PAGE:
Leavitt: Americans may have to take a leap of faith

Irv Leavitt

Toward the end of the 1990 movie “Joe Versus the Volcano,” the lead actors are pondering jumping into an erupting volcano because they consider it the only right and noble thing to do. It’s then that Meg Ryan delivers my favorite movie lines of all time.

“Joe, nobody knows anything,” she tells Tom Hanks’ character. “We’ll take this leap and we’ll see. We’ll jump and we’ll see. That’s life.”

I love those lines because they express hope against all odds. Writer-director John Patrick Shanley recognized that no matter how much we think we know, the future is a mystery.

We don’t know when we’ll die, or what death is like. We don’t know, either, how the most ridiculous risks might pan out: Will they leave us ruined or dead, alive or exalted, or something in between? Or in a totally unexpected condition?

So sometimes, we might as well trust our future to the universe, and try to do the difficult and noble things, because everything might turn out fine. Even if it all turns out terribly, at least we tried to do some of the honorable things in life.

I’ve been hearing for over a year that some people want to do a very noble thing, but they despair that it will turn out very badly, so they are afraid. But they are good people, so they know that eventually, they will have to do it.

What they yearn to do is forgive.

Many Americans have been on opposite sides for a while, and most of us know where our friends, loved ones and even casual acquaintances stand, because it’s very hard to keep such things secret now. We didn’t want to know, but we do. And eventually, we will have to come to grips with that. We will have to treat everyone like the valued participants in our lives that they have always been, no matter what they may think about some things that are important to us.

At some point, we must admit that people don’t easily change, but we can change our own attitude toward them.

I think some of us are waiting for some kind of miracle to bring us together again. But even if it’s to be a miracle, someone must take the first step.

Even the most famous miracle of legend, the parting of the Red Sea, needed one person to set it off. It wasn’t Moses, by the way. It appears that his followers had depended on him to come through, but he didn’t.

The bibles say that Moses was entrusted to raise his staff and to lead his people into the water. But he did not lead.

That role was said to have been left to a little-remembered man named Nahshon. Upon being told that the waters would part, the young tribal chief believed it without question, and walked into the Red Sea. As the waves washed over him, everybody else stayed on shore.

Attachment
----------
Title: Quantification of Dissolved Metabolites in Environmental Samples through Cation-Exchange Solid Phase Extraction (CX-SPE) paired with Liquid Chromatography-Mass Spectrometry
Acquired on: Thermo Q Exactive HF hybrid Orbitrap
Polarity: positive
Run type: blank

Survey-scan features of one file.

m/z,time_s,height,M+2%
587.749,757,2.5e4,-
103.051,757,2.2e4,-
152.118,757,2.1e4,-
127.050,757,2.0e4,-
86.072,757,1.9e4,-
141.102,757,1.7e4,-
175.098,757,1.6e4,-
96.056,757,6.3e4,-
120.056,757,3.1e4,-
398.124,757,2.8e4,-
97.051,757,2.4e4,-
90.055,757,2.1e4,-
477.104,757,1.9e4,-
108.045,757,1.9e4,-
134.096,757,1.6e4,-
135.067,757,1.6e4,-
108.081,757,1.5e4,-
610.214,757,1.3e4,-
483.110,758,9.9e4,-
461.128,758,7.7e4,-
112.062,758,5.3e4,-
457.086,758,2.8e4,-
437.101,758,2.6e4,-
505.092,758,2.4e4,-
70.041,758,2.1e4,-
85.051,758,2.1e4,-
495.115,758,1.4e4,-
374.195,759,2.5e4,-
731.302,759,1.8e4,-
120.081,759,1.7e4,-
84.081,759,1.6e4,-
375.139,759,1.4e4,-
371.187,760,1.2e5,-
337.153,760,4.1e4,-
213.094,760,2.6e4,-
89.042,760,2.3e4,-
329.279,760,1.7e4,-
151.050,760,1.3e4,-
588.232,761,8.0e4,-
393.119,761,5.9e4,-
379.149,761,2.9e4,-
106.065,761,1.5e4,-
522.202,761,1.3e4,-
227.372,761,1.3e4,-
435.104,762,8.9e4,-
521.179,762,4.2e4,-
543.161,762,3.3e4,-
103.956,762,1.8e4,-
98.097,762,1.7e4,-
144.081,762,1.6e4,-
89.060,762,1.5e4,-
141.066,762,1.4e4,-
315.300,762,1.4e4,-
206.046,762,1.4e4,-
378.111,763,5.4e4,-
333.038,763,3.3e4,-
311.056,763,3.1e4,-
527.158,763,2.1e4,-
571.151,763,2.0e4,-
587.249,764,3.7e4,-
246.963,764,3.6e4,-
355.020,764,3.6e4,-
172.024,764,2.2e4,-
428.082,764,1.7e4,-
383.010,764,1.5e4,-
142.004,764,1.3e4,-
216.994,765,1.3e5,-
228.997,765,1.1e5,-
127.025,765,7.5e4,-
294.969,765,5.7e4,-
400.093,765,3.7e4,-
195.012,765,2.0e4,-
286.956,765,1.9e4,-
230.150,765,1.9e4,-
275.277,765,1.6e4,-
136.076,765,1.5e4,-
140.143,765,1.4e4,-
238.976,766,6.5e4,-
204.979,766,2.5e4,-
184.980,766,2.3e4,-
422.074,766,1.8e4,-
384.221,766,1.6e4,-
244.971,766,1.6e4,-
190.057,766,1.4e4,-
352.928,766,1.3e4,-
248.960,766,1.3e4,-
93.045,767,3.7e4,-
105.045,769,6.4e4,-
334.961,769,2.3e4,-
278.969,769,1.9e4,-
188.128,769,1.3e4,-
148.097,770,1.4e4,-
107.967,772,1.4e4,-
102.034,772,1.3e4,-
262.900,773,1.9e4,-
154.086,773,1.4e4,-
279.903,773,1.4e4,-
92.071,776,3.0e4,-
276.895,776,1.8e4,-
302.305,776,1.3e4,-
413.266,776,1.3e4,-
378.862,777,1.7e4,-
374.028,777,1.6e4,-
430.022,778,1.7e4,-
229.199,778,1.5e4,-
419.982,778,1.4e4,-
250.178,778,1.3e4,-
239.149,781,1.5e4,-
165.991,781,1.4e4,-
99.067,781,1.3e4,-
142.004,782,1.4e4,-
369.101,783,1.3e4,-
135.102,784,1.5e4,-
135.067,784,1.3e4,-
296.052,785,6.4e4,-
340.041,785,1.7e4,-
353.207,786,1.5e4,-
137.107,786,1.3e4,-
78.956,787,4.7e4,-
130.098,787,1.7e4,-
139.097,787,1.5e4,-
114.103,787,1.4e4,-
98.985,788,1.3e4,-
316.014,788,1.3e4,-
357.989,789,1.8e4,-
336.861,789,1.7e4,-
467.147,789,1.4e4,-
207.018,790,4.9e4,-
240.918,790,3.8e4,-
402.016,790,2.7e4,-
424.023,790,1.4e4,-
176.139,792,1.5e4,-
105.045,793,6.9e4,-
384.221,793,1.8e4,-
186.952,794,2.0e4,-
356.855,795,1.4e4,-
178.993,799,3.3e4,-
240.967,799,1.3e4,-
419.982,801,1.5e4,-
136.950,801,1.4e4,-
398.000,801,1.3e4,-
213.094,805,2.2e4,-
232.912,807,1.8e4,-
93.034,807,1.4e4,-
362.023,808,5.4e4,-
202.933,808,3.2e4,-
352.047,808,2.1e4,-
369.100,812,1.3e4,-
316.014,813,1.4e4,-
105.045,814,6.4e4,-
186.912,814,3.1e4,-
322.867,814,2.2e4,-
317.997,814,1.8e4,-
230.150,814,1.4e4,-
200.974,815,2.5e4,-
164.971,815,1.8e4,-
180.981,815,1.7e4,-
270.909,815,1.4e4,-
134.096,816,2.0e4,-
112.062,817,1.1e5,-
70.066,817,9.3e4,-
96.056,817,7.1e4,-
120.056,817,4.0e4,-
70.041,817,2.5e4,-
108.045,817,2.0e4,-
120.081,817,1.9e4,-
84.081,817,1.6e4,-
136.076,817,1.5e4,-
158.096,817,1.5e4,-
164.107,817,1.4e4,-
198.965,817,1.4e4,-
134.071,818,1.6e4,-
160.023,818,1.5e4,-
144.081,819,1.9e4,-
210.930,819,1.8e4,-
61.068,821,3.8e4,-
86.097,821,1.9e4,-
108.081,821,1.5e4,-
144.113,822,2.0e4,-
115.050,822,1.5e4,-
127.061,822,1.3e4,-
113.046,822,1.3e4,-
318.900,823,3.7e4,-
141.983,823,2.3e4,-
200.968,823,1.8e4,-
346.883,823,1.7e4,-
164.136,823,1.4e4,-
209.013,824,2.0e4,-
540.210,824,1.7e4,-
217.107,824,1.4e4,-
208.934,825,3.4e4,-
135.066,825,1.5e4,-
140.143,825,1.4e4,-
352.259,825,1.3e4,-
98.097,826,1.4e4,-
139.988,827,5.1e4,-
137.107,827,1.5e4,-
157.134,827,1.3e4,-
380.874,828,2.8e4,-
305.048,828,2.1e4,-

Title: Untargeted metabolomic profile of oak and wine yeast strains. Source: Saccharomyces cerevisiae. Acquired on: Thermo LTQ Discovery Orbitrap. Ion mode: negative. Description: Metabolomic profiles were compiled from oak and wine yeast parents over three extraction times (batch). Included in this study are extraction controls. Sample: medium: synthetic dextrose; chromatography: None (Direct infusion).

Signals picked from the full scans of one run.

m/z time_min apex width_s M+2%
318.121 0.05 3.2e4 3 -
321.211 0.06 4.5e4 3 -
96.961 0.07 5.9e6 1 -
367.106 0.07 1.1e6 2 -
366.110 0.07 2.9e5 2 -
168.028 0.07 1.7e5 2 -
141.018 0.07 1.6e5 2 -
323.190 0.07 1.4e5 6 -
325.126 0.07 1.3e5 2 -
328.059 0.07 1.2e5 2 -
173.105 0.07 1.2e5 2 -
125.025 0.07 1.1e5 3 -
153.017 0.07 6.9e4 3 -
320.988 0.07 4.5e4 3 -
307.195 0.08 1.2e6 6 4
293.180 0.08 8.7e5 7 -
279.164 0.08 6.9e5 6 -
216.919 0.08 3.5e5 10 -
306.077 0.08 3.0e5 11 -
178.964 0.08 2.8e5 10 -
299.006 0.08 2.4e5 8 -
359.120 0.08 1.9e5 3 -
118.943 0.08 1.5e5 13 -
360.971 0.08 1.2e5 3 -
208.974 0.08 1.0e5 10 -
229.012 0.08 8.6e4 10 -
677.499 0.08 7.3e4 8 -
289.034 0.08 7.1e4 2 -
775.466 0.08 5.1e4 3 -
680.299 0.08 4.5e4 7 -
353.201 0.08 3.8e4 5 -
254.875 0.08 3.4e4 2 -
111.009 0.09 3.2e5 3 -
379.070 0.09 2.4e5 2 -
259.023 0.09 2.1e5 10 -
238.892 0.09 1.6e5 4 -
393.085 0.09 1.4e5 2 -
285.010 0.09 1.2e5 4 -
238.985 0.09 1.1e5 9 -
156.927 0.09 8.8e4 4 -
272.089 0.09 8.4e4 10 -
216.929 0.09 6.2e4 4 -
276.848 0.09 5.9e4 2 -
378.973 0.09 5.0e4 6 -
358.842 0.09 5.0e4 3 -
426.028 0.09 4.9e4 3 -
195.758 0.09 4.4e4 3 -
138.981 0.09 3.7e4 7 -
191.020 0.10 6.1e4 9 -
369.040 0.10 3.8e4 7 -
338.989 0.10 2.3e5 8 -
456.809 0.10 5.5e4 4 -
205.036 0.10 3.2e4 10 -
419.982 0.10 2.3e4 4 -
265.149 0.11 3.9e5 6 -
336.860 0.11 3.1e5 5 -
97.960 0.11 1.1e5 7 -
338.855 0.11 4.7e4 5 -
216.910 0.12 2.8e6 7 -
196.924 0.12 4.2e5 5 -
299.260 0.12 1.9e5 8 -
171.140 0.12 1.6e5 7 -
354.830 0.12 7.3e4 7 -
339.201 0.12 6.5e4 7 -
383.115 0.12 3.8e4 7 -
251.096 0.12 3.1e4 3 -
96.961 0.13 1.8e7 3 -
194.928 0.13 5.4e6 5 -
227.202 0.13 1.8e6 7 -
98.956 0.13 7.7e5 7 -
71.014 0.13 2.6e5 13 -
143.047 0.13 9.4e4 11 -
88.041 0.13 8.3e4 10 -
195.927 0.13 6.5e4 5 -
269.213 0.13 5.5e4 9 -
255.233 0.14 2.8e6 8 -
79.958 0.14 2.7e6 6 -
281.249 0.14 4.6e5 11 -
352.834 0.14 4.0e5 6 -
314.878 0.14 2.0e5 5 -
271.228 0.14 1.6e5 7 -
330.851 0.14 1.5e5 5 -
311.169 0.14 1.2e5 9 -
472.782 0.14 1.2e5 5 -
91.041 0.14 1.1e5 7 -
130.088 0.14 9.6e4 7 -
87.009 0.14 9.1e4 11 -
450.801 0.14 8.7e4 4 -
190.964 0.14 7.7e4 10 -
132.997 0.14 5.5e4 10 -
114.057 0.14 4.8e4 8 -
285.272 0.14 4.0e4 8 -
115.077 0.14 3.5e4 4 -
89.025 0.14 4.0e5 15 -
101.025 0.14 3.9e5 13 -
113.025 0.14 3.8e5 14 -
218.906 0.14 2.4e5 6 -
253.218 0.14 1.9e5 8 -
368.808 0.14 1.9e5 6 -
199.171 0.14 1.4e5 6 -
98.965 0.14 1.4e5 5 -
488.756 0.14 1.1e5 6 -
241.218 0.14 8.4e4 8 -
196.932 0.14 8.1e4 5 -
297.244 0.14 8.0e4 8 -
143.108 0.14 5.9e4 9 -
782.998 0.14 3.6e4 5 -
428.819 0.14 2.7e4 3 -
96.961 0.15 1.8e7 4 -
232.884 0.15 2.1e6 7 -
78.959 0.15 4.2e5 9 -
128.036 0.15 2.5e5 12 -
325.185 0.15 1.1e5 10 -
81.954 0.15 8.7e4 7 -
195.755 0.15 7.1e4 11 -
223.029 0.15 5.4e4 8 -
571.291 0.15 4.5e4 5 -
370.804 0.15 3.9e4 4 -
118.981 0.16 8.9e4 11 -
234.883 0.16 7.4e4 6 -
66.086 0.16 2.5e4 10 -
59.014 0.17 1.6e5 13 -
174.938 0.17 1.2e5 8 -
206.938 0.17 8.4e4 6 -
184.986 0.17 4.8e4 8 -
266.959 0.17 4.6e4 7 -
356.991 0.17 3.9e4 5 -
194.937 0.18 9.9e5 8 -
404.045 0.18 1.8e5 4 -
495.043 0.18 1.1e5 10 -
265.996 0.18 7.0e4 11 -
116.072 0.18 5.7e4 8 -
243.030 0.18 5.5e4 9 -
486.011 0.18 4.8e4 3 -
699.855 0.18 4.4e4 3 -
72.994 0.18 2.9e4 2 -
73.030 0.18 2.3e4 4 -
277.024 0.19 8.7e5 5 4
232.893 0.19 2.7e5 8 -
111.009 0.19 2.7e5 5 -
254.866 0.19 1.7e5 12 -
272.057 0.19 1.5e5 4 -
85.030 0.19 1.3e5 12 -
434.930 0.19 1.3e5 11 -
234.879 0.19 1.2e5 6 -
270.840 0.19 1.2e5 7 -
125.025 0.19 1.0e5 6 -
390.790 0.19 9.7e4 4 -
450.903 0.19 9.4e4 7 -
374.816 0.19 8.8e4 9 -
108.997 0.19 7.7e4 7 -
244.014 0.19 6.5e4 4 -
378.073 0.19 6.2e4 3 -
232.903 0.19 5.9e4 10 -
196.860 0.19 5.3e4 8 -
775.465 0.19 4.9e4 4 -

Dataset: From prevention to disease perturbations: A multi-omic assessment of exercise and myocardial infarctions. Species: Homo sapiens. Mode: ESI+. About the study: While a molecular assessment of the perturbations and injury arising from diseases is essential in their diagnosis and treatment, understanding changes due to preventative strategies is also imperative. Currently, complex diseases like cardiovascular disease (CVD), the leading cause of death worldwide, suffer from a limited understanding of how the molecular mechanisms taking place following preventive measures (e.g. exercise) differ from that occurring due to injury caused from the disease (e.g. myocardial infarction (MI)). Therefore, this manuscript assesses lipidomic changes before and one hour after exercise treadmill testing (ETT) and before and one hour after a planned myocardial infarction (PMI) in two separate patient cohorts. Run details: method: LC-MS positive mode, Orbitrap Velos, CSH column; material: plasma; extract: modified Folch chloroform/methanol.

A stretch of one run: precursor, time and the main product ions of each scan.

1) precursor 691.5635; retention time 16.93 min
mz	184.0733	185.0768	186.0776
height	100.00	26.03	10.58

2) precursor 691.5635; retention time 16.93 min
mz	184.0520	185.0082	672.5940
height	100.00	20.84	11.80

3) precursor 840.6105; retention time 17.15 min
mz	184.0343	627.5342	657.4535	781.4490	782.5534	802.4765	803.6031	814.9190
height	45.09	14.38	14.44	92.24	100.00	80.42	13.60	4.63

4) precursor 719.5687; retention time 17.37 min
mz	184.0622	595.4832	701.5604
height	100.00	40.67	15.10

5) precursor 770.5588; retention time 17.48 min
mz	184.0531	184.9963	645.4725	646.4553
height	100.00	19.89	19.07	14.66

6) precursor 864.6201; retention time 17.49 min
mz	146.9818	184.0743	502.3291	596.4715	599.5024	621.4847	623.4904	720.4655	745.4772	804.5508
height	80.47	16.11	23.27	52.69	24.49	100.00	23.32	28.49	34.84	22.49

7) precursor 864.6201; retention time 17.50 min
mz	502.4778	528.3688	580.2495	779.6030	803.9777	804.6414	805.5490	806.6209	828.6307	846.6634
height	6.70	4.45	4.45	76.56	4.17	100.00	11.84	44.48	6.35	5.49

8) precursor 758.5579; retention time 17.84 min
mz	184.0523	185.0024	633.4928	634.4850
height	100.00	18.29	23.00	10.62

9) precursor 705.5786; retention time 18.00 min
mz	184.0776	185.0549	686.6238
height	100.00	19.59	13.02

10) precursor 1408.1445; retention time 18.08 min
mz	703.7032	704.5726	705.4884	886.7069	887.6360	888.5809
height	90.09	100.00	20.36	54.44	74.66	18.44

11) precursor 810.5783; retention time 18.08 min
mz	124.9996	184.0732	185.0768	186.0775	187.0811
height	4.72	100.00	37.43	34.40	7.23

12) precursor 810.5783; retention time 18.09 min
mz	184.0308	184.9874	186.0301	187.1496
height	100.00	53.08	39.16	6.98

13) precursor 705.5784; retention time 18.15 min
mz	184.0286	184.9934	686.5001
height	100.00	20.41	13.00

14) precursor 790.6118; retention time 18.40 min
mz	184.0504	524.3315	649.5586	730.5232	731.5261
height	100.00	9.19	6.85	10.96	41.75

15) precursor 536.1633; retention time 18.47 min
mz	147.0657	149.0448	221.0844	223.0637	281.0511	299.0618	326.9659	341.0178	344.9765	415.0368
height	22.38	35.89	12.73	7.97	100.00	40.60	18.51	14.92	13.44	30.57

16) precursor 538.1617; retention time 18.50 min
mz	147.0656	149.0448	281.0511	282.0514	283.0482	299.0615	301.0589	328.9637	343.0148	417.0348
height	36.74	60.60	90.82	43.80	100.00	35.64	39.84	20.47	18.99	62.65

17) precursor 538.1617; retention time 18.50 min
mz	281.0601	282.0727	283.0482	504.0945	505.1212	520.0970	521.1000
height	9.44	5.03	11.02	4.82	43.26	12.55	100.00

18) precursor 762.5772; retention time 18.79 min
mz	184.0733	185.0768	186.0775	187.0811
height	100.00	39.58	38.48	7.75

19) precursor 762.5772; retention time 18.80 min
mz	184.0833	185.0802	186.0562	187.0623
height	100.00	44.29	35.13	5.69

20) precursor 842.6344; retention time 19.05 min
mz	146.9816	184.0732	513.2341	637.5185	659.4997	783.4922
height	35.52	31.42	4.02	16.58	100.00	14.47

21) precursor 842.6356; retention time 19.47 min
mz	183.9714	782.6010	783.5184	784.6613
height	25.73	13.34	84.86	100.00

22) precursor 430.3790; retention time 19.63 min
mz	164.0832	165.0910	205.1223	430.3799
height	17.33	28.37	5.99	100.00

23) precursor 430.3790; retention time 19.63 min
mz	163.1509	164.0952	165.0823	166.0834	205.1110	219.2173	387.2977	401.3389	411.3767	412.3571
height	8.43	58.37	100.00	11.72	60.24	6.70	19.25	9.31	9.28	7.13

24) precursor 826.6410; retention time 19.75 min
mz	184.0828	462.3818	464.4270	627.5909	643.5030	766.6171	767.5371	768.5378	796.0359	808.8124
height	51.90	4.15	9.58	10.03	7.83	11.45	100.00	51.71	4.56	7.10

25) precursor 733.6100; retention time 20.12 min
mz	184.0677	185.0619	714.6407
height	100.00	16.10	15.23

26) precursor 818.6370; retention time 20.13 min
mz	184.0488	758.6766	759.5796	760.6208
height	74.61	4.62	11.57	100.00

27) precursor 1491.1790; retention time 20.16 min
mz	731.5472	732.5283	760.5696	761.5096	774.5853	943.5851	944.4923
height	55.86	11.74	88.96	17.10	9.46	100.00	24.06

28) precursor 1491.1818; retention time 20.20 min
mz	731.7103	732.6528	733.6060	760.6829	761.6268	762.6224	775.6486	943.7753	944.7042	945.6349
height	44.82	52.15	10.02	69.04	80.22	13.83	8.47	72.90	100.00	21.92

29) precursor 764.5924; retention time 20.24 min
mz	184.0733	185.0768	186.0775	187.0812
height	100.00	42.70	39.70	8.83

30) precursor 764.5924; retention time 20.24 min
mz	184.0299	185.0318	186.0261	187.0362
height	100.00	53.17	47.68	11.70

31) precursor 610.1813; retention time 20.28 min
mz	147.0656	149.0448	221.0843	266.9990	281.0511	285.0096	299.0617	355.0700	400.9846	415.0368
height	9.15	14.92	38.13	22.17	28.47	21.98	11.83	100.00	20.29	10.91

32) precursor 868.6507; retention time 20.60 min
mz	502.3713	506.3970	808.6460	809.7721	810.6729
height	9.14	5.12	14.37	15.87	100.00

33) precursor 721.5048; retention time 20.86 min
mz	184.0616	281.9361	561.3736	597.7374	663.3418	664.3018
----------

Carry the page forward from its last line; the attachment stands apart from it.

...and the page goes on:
He kept on walking, unfazed, as the water neared the top of his head. It was only then that it began to recede, and the people of Israel could follow.

Nahshon, like Moses, did not himself enter the promised land. His part in the Red Sea saga never got into bibles, and has been relegated to theological footnotes.

According to biblical lore, however, he was both a descendant of Judah (whose name is the source of the word “Jew”) and an ancestor of Jesus. His name can be found in the New Testament in Jesus’ genealogy, according to both Matthew and Luke.

He is not mentioned in the Hebrews chapter, but the force that moved him into the water is described there: “Now faith is the substance of things hoped for, the evidence of things not seen.”

Whether we’re fighting for our lives or relearning how to live in a civil society, we need faith that setting aside our differences and joining forces with our brothers and sisters will lead us to success.

Whatever happens, it will be because we did it. We won’t repair our relationships by accident.

We can’t depend on divine intervention to solve our problem. We got ourselves into this, and we’ll have to get ourselves out.

President John F. Kennedy may have told us what we need to know about that in 1961.

“With a good conscience our only sure reward, with history the final judge of our deeds, let us go forth to lead the land we love, asking His blessing and His help, but knowing that here on earth God’s work must truly be our own.”

We can’t call an Uber to take us to the promised land.